I am familiar with how to set up continuous integration of node.js web applications using VSTS.

How do I go about setting up continuous integration for a node.js webjob. I have found examples of how to do it with a .NET project using Visual Studio however could not find any documentation on how to do it with a node.js webjob.


done the following : a build + deploying a nodejs webjob through Azure App Service Deploy task (FTP was stopped due to security issue in our IT landscape).

it's a quick & dirty approach for recovering our build + release process which were at stake, open minded to any other approach, but documentation on this specific topic (as said in the initial question) is fairly inexistant.

in my project, all stuff (run.js + package.json + dependencies are at root level)

Build definition enter image description here

  1. Get Sources
  2. powershell script inline (cleanup destination folder, create destination folder, move root folder to webjob structure)
Remove-Item -Path $(Build.BinariesDirectory)\app_data -Force -Confirm:$false -Recurse -ErrorAction:Ignore
New-Item $(Build.BinariesDirectory)\app_data\jobs\continuous\ -ItemType Directory -Force
Move-Item $(Build.SourcesDirectory)\[webjobname]\ $(Build.BinariesDirectory)\app_data\jobs\continuous\[webjobname] -Force
  1. npm install within $(Build.BinariesDirectory)\app_data\jobs\continuous\[webjobname] (working folder)

  2. Archive task $(Build.BinariesDirectory)

  3. Publish artifact $(Build.ArtifactStagingDirectory) (path to publish)

Release definition: classic App Service Deploy using artifact zip file generated by above build

| improve this answer | |

To CI build your node.js app, you can manage your code by a repo on VSTS firstly (or remote repo hosted on other sites such as github, bitbucket ect), then create a build definition definition for your node.js webjob. Detail steps as below:

1. Manage code by VSTS repo (git or TFVC)

You can manage your node.js app to a current repo you used or you can create a new repo to manage your node.js app. Create a new git repo (I use git repo as example, similar with TFVC), you can refer create a git repo for team project.

Push your node.js code to VSTS repo. You can use VS (clone the repo -> copy your code in local repo -> commit -> push) or git commands directly.

2. Create CI build

In Builds Tab -> New -> use the Node.JS With Gulp (PREVIEW) template (or you can use empty template and then add tasks manually) -> Get sources step -> specify repo and branch which your code exists -> specify settings for tasks -> add other tasks if you need -> Triggers Tab -> enable Continuous Integration. enter image description here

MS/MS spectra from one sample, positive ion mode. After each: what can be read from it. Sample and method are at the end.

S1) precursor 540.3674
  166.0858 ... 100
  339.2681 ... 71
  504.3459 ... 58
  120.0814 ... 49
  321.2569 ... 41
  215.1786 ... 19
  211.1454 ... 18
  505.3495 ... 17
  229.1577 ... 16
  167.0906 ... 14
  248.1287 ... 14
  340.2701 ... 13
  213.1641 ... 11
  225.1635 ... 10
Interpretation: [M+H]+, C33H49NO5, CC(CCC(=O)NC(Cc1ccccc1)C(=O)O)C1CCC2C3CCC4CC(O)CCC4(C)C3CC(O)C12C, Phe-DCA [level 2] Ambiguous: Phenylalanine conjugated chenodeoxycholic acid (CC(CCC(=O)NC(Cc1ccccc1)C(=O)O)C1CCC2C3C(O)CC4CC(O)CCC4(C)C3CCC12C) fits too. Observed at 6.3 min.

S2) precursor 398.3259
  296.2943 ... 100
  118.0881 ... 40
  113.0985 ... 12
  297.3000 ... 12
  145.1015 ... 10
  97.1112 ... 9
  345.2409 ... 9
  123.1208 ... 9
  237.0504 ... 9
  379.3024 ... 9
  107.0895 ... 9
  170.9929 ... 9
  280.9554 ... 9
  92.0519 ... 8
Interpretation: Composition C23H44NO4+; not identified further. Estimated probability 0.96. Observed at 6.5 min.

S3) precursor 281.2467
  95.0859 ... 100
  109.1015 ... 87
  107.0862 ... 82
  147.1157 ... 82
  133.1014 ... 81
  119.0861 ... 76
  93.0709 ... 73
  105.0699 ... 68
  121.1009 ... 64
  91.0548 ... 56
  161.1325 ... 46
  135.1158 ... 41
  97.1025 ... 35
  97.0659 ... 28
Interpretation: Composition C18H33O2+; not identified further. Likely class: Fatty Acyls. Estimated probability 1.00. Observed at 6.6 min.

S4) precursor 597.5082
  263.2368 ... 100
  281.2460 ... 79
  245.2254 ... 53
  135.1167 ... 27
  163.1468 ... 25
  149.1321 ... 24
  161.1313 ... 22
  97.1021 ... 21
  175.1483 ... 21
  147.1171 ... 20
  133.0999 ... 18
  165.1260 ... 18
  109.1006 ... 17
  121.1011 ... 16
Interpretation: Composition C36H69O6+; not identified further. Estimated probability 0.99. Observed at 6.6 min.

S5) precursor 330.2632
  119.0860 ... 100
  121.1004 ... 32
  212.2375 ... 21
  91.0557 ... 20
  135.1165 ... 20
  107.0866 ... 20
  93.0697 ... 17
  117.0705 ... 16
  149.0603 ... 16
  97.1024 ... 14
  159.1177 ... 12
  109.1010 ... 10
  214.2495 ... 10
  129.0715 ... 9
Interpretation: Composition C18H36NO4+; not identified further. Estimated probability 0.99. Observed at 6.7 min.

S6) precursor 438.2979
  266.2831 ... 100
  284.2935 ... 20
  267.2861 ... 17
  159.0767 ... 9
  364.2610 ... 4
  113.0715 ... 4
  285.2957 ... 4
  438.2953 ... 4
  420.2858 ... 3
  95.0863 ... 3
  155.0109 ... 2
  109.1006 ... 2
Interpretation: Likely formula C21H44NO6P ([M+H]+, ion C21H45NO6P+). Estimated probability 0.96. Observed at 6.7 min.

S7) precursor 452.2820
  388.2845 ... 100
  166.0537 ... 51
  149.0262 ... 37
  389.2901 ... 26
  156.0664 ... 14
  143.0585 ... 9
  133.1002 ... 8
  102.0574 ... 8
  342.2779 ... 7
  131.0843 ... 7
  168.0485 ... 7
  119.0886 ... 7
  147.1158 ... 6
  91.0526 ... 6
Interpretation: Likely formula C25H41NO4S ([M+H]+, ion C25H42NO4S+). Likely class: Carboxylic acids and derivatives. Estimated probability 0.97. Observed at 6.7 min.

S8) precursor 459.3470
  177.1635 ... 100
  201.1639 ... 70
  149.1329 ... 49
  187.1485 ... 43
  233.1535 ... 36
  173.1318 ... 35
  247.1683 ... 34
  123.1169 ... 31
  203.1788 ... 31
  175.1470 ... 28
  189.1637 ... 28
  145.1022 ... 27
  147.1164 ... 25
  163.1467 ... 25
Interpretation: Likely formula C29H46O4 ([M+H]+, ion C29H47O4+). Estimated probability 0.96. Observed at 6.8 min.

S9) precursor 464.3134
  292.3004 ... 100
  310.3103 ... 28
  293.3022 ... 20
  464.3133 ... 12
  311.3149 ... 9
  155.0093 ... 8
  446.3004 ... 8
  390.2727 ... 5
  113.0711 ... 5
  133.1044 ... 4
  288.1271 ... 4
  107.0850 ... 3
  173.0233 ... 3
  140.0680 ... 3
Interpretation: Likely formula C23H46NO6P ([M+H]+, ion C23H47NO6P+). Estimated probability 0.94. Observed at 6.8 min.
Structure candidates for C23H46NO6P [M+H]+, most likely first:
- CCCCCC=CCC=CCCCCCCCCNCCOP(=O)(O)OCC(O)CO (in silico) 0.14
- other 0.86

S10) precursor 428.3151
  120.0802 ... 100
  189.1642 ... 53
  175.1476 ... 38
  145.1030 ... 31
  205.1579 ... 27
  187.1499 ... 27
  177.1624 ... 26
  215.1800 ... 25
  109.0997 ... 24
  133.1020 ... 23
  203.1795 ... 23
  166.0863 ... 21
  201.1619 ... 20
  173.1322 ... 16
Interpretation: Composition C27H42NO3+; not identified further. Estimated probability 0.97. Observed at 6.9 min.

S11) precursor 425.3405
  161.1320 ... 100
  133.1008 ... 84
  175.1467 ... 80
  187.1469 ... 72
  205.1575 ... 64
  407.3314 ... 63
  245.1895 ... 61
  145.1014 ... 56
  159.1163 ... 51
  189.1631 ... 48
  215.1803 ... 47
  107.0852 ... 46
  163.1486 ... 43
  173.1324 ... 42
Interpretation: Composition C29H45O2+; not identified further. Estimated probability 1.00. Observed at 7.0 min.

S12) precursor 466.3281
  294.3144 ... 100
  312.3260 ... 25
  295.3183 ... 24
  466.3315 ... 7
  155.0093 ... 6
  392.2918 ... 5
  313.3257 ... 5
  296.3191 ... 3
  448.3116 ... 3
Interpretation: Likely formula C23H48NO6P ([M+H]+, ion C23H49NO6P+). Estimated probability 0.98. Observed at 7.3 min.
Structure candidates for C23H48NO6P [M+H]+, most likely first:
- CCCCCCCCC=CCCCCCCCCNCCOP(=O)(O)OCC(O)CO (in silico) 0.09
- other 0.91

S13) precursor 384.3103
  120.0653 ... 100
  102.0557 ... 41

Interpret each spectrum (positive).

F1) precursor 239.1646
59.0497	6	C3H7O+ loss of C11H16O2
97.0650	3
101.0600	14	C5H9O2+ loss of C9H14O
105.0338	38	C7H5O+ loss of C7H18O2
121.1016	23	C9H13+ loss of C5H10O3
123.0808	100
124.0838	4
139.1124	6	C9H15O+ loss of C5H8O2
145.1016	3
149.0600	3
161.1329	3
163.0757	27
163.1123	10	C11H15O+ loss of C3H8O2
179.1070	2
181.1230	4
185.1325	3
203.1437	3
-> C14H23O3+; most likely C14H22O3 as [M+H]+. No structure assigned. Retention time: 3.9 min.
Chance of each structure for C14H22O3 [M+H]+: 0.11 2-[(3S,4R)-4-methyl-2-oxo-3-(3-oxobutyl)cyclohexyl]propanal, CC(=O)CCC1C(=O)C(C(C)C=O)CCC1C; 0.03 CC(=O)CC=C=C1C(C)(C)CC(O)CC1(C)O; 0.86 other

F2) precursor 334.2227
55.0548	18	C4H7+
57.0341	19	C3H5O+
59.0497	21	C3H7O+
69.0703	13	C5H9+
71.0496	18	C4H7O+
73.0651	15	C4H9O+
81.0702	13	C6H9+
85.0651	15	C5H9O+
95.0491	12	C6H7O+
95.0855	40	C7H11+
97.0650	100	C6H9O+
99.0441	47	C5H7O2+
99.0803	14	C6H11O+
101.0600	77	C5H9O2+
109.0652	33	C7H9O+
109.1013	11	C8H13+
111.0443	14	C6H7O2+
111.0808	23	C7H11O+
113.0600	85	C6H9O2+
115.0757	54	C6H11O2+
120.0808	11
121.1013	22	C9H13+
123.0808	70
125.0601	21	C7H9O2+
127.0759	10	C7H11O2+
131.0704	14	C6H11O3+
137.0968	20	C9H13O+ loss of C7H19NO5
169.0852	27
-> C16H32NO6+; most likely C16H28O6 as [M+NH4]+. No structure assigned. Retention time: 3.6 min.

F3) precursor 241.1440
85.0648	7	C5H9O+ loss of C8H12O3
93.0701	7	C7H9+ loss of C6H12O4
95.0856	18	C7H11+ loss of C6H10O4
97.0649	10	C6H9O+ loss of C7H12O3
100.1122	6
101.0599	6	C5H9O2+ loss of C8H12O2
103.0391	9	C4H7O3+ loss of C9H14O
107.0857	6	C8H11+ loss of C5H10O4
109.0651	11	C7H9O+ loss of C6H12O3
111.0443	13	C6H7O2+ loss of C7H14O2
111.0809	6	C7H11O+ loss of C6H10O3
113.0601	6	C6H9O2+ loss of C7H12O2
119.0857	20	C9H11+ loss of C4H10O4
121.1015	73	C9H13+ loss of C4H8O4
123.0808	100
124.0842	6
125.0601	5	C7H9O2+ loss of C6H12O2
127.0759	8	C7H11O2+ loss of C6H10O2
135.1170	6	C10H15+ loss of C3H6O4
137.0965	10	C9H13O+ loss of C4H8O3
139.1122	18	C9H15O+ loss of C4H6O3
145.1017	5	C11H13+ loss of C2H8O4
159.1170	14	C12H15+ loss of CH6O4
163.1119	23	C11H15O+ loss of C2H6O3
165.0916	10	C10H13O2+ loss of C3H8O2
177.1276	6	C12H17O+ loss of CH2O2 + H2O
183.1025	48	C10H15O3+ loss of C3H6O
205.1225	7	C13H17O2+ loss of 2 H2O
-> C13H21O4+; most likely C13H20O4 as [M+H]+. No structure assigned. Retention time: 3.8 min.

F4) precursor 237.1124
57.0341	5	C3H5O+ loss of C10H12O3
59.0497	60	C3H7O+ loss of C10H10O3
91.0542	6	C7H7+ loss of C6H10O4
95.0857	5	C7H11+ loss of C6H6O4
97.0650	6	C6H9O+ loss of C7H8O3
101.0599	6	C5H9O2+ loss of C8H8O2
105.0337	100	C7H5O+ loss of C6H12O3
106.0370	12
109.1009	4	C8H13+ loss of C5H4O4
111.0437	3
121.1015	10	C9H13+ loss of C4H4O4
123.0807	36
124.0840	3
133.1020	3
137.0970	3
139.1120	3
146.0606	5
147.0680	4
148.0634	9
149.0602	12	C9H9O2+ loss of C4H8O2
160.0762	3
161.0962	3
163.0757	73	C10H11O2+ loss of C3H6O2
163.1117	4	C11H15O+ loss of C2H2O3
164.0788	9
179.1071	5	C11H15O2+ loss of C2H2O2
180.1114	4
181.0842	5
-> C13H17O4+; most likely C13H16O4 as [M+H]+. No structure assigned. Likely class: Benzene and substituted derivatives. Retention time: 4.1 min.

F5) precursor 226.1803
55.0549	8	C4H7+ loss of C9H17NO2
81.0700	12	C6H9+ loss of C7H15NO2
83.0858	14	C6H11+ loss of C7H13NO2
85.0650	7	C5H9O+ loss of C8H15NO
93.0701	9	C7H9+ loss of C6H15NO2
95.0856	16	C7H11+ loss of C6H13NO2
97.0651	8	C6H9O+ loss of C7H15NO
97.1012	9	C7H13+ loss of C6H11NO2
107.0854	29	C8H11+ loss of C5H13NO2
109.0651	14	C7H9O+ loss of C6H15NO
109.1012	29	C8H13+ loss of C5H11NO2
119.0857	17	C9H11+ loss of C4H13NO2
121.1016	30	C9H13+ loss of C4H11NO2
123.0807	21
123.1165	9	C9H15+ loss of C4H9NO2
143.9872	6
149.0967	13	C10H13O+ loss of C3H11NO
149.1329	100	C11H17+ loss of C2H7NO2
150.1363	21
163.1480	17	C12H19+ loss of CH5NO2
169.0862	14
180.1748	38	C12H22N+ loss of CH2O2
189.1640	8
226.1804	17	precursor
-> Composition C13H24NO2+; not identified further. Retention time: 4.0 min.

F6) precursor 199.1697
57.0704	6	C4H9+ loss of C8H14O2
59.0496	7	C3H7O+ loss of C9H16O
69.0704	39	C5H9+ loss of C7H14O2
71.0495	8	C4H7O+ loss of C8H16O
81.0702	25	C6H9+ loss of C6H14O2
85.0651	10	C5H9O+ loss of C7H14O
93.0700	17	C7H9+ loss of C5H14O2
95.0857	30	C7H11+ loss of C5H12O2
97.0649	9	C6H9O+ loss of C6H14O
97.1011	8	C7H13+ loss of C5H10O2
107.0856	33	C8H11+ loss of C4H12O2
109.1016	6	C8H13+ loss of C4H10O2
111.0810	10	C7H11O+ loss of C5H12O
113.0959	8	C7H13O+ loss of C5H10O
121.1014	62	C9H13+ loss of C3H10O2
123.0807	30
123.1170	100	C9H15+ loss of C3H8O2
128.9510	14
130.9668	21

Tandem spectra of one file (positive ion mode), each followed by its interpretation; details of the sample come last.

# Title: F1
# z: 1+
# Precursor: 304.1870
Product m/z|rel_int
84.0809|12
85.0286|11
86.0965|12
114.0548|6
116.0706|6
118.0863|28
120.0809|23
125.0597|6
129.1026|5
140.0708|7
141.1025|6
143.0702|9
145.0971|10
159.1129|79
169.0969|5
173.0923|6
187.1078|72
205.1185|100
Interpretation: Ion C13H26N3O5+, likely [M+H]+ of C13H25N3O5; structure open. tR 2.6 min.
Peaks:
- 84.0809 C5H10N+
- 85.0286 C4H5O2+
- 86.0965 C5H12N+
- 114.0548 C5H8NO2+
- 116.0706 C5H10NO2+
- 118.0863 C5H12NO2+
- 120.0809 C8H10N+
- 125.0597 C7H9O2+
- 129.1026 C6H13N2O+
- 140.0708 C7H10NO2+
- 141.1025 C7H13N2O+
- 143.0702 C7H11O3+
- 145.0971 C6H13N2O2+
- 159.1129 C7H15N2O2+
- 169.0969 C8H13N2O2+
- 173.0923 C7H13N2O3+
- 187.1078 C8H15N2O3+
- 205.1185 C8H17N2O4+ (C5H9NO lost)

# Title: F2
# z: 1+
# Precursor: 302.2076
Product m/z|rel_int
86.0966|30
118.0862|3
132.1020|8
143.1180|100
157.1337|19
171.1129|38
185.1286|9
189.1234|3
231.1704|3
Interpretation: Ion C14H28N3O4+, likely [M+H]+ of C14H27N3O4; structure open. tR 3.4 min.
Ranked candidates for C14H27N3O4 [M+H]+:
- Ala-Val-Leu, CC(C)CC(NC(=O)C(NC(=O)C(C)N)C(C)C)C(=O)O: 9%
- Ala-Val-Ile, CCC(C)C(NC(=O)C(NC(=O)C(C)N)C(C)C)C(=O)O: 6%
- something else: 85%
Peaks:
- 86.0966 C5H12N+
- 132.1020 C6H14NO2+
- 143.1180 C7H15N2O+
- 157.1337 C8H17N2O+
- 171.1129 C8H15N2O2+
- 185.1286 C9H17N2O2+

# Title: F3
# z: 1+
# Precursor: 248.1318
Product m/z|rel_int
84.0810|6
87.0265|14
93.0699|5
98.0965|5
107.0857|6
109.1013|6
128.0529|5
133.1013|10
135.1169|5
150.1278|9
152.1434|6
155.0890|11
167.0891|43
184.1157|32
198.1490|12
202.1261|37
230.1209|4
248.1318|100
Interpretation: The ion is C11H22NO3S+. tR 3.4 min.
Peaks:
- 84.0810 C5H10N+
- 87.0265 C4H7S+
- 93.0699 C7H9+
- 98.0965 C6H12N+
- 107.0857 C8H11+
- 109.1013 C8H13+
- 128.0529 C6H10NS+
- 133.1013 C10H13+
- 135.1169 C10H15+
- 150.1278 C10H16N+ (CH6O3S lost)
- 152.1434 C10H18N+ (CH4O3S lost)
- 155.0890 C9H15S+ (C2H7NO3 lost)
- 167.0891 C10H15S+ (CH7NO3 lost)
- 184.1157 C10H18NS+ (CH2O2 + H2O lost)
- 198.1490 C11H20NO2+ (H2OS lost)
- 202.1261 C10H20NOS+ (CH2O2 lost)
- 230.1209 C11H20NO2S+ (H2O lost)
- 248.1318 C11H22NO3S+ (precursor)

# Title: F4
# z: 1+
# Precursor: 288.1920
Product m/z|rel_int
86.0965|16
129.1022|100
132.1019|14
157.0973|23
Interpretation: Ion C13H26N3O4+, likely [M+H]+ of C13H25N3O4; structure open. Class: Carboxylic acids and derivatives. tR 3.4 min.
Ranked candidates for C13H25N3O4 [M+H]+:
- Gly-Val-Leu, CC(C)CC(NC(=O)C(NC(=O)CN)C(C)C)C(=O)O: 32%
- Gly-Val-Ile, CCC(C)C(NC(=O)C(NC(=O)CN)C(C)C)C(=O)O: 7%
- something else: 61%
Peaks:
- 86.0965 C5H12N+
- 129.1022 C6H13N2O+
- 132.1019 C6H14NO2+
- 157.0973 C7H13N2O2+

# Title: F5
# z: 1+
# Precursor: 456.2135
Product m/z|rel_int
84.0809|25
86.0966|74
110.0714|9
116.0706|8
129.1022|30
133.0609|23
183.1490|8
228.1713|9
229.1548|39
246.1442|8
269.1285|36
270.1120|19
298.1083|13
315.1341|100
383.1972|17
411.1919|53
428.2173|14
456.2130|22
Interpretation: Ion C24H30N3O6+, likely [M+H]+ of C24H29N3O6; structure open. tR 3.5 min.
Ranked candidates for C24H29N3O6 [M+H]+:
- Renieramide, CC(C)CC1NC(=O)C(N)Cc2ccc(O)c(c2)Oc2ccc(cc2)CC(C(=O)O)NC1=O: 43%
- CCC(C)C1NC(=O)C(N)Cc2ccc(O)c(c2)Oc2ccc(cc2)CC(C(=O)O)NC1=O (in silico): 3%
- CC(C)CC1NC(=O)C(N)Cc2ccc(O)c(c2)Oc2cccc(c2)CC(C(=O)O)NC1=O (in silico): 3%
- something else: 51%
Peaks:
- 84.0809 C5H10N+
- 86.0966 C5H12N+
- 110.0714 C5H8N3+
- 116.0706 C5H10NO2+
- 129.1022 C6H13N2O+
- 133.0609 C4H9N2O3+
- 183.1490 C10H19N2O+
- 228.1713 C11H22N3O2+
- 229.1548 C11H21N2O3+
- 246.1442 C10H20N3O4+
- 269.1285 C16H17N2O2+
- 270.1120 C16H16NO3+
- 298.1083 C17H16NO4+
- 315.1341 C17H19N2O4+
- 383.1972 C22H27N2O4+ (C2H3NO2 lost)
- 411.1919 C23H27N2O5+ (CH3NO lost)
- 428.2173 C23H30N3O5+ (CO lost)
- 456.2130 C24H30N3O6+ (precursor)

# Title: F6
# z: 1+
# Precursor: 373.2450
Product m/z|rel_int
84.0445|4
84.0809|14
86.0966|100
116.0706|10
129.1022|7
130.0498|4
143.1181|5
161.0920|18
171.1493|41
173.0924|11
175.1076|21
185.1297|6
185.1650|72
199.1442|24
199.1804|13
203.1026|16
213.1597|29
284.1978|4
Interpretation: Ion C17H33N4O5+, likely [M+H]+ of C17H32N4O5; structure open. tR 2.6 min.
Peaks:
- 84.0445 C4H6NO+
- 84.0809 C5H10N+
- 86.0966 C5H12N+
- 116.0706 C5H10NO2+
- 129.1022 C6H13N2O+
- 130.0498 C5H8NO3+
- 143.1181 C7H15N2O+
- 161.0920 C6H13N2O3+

More details for node.js app CI build, you can refer define your CI build for node.js app.

3. Add your app in Azure webjobs

In the CI build definition, add below tasks:

  • Copy files task: to copy the App you want to run on Azure webjobs from $(System.DefaultWorkingDirectory) to $(Build.ArtifactStagingDirectory).

  • Archive Files task: create a zip file (such as $(Build.ArtifactStagingDirectory)/webjob.zip) from files in $(Build.ArtifactStagingDirectory).

  • Azure App Service Deploy task: deploy your zip file ($(Build.ArtifactStagingDirectory)/webjob.zip) to Azure.

And more details, you can also refer this thread.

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  • As mentioned in my question, I know how to publish a Node.js web application using VSTS CI. I would like to know how to do it specifically for Node.js WebJobs. – RedJandal Jul 5 '17 at 2:37
  • Do you mean running node.js app in Azure webjobs with CI build? – Marina Liu Jul 5 '17 at 2:45
  • I would like to deploy an Azure WebJob using VSTS CI. So I have the code for the WebJob and I can deploy it manually by zipping the code and deploying it through the Azure Portal under WebJobs in my Web App. I would like to automate that step. – RedJandal Jul 5 '17 at 2:48
  • Ok, I added the step to deploy your app to Azure webjobs in my answer. – Marina Liu Jul 5 '17 at 3:49
  • @MarinaLiu-MSFT does the webjob.zip needs a specific structure for matching the continuous jobs one ? documentation is fully oriented C# (including a nuget). since 2 years we were doing ftp copy, but some new security rules stopped that :) – camous Jul 12 '18 at 12:47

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